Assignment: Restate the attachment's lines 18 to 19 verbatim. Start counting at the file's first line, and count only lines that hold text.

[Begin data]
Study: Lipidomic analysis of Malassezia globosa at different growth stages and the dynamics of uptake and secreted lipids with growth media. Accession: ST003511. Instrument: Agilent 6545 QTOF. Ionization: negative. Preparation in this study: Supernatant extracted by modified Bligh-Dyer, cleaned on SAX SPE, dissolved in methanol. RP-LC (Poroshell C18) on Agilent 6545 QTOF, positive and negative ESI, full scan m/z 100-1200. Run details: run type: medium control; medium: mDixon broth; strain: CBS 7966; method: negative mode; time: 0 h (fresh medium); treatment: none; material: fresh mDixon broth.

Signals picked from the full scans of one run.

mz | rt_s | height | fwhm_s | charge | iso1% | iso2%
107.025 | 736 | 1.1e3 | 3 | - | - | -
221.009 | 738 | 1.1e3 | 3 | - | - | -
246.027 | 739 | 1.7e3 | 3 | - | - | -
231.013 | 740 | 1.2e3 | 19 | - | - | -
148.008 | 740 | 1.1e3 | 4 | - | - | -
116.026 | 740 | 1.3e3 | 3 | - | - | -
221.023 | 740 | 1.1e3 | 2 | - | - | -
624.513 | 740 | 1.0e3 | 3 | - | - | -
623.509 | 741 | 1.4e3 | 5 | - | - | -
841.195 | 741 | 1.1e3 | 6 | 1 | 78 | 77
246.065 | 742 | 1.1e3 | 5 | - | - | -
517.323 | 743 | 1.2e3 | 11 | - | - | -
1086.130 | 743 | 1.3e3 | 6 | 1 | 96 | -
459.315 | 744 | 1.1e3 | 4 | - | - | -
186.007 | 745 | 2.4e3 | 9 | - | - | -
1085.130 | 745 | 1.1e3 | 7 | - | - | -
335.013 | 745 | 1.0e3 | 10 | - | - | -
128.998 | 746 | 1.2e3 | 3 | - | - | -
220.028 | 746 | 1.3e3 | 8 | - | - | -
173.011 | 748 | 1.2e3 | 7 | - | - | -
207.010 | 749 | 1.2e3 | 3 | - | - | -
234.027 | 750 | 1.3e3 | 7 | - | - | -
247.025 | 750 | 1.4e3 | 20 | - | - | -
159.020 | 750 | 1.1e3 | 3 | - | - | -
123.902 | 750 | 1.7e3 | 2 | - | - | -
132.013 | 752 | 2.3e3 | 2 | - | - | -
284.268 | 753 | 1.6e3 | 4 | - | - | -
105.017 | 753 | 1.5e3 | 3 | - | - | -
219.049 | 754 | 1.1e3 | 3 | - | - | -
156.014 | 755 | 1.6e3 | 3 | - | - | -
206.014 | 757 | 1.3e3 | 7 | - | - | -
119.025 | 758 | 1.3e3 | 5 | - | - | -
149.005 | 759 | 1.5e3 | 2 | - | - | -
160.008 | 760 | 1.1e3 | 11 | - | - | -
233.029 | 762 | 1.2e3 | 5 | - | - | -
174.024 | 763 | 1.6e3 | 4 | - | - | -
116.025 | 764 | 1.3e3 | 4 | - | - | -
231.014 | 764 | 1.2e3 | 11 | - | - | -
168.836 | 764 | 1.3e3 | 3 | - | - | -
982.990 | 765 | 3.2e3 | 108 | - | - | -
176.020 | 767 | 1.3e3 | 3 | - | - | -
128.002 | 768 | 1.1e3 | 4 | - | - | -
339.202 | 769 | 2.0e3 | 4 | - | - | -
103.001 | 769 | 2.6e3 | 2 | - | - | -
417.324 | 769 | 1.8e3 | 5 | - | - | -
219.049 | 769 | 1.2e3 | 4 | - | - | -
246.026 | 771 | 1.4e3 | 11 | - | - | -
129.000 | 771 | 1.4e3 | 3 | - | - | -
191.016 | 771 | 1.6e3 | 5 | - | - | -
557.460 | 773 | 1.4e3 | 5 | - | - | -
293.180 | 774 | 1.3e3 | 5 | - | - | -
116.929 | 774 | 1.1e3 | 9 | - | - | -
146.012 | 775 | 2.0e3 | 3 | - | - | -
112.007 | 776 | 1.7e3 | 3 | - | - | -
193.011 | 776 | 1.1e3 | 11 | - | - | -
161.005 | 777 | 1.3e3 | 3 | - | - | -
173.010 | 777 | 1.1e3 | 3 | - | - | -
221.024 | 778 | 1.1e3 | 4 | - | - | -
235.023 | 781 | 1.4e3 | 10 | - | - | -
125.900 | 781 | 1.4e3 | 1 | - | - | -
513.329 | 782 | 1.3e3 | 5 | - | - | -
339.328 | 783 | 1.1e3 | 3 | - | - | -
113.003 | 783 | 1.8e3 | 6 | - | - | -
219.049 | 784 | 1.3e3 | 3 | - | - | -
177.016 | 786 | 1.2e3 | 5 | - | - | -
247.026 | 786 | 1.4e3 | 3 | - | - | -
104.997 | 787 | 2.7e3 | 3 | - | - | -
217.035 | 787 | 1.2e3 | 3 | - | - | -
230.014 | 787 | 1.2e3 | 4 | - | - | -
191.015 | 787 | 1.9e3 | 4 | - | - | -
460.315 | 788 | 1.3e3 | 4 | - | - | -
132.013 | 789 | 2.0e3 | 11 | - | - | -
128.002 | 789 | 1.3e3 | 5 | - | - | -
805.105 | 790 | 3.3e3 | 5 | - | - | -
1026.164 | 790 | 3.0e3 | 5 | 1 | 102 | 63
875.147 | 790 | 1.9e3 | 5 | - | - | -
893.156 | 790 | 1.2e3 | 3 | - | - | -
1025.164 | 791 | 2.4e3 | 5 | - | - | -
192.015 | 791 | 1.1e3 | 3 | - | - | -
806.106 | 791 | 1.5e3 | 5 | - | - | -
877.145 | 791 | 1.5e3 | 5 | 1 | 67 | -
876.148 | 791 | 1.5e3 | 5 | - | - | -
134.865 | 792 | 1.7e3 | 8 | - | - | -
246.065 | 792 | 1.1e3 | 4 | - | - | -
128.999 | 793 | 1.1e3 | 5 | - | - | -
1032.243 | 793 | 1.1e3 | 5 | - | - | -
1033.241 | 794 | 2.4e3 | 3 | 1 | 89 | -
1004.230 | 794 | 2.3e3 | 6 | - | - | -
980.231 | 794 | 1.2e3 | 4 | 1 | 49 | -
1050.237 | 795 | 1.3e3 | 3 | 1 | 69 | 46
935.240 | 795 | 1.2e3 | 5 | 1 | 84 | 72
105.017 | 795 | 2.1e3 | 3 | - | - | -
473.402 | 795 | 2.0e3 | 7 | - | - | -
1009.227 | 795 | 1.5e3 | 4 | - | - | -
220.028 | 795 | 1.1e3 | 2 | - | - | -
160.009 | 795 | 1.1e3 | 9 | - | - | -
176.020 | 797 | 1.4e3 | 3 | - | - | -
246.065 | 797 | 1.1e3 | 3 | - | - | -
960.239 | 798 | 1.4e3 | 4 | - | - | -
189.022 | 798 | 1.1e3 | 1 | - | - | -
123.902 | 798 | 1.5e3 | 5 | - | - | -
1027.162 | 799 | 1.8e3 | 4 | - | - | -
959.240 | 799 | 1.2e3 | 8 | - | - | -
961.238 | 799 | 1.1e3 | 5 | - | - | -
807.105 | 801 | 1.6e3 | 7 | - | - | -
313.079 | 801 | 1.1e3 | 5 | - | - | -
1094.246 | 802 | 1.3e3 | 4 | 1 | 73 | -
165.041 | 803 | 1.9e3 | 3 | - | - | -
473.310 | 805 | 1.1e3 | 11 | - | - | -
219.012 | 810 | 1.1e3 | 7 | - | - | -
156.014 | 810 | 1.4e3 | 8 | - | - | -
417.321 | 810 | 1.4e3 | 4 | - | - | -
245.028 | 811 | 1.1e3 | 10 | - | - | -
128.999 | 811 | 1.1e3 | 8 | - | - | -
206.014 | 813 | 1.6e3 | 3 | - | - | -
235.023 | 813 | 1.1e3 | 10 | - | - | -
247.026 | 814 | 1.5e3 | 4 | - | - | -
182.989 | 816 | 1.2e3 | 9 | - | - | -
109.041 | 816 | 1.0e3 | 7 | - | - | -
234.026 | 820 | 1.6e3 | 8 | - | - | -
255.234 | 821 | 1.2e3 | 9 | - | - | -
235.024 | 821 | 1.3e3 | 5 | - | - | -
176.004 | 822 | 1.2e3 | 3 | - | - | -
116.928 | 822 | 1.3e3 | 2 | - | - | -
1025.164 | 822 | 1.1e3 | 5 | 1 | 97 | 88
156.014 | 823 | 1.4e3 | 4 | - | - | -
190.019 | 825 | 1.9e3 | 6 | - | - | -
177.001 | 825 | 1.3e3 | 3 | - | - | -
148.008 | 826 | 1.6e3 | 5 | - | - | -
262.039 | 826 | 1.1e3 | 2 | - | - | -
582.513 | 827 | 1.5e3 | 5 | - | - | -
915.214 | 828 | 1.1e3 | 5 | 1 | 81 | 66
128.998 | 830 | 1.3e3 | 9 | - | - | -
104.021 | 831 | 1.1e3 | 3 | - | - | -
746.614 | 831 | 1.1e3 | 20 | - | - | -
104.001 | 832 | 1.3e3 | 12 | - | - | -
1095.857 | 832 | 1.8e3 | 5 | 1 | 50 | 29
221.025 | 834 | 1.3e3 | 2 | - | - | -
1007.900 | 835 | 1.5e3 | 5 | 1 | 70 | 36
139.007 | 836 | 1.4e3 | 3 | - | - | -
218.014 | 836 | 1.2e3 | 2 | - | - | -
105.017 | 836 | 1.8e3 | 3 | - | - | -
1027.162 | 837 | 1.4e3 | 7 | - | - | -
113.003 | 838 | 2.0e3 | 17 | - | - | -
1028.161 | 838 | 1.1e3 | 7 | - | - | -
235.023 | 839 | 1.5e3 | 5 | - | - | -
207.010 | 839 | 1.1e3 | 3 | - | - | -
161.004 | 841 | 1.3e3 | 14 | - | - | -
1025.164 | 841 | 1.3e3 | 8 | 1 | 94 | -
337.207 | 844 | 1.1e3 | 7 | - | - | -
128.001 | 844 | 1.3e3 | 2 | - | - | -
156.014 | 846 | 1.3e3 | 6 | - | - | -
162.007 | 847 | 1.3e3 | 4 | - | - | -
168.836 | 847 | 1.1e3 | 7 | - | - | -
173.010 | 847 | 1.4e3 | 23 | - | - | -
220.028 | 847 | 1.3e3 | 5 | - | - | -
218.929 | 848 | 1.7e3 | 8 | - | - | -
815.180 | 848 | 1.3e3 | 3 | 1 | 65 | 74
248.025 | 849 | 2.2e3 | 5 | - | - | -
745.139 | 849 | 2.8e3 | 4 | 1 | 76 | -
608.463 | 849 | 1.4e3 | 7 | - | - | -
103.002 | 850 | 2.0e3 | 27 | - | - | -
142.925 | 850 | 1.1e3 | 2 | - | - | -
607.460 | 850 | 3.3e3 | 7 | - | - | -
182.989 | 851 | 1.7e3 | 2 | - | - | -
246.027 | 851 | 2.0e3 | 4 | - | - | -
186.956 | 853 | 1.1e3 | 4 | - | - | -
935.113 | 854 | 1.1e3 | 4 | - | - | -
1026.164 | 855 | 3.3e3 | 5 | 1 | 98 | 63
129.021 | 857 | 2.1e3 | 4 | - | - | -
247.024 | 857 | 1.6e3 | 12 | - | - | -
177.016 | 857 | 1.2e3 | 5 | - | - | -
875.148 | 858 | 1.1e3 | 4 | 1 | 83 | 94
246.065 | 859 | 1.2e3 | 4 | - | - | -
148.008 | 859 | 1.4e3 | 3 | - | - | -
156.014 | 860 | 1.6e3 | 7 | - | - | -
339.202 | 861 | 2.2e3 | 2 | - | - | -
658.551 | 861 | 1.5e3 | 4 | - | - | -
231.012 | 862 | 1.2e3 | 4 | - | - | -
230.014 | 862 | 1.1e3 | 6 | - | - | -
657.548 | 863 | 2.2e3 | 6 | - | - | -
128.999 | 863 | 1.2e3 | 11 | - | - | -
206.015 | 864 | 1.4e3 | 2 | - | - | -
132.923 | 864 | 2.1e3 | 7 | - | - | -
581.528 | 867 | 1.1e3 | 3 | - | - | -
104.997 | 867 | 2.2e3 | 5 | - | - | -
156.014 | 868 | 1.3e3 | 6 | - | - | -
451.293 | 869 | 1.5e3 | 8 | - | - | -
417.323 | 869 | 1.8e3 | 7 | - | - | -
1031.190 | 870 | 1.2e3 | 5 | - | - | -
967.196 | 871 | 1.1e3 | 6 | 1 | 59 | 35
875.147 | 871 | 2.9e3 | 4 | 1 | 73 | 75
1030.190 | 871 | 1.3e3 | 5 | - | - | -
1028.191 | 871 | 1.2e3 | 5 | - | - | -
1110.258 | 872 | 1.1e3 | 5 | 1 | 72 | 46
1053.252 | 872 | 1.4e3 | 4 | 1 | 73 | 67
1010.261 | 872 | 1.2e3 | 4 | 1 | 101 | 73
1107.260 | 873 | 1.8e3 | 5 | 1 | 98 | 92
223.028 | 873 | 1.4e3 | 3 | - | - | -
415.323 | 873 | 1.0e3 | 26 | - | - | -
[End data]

186.007 | 745 | 2.4e3 | 9 | - | - | -
1085.130 | 745 | 1.1e3 | 7 | - | - | -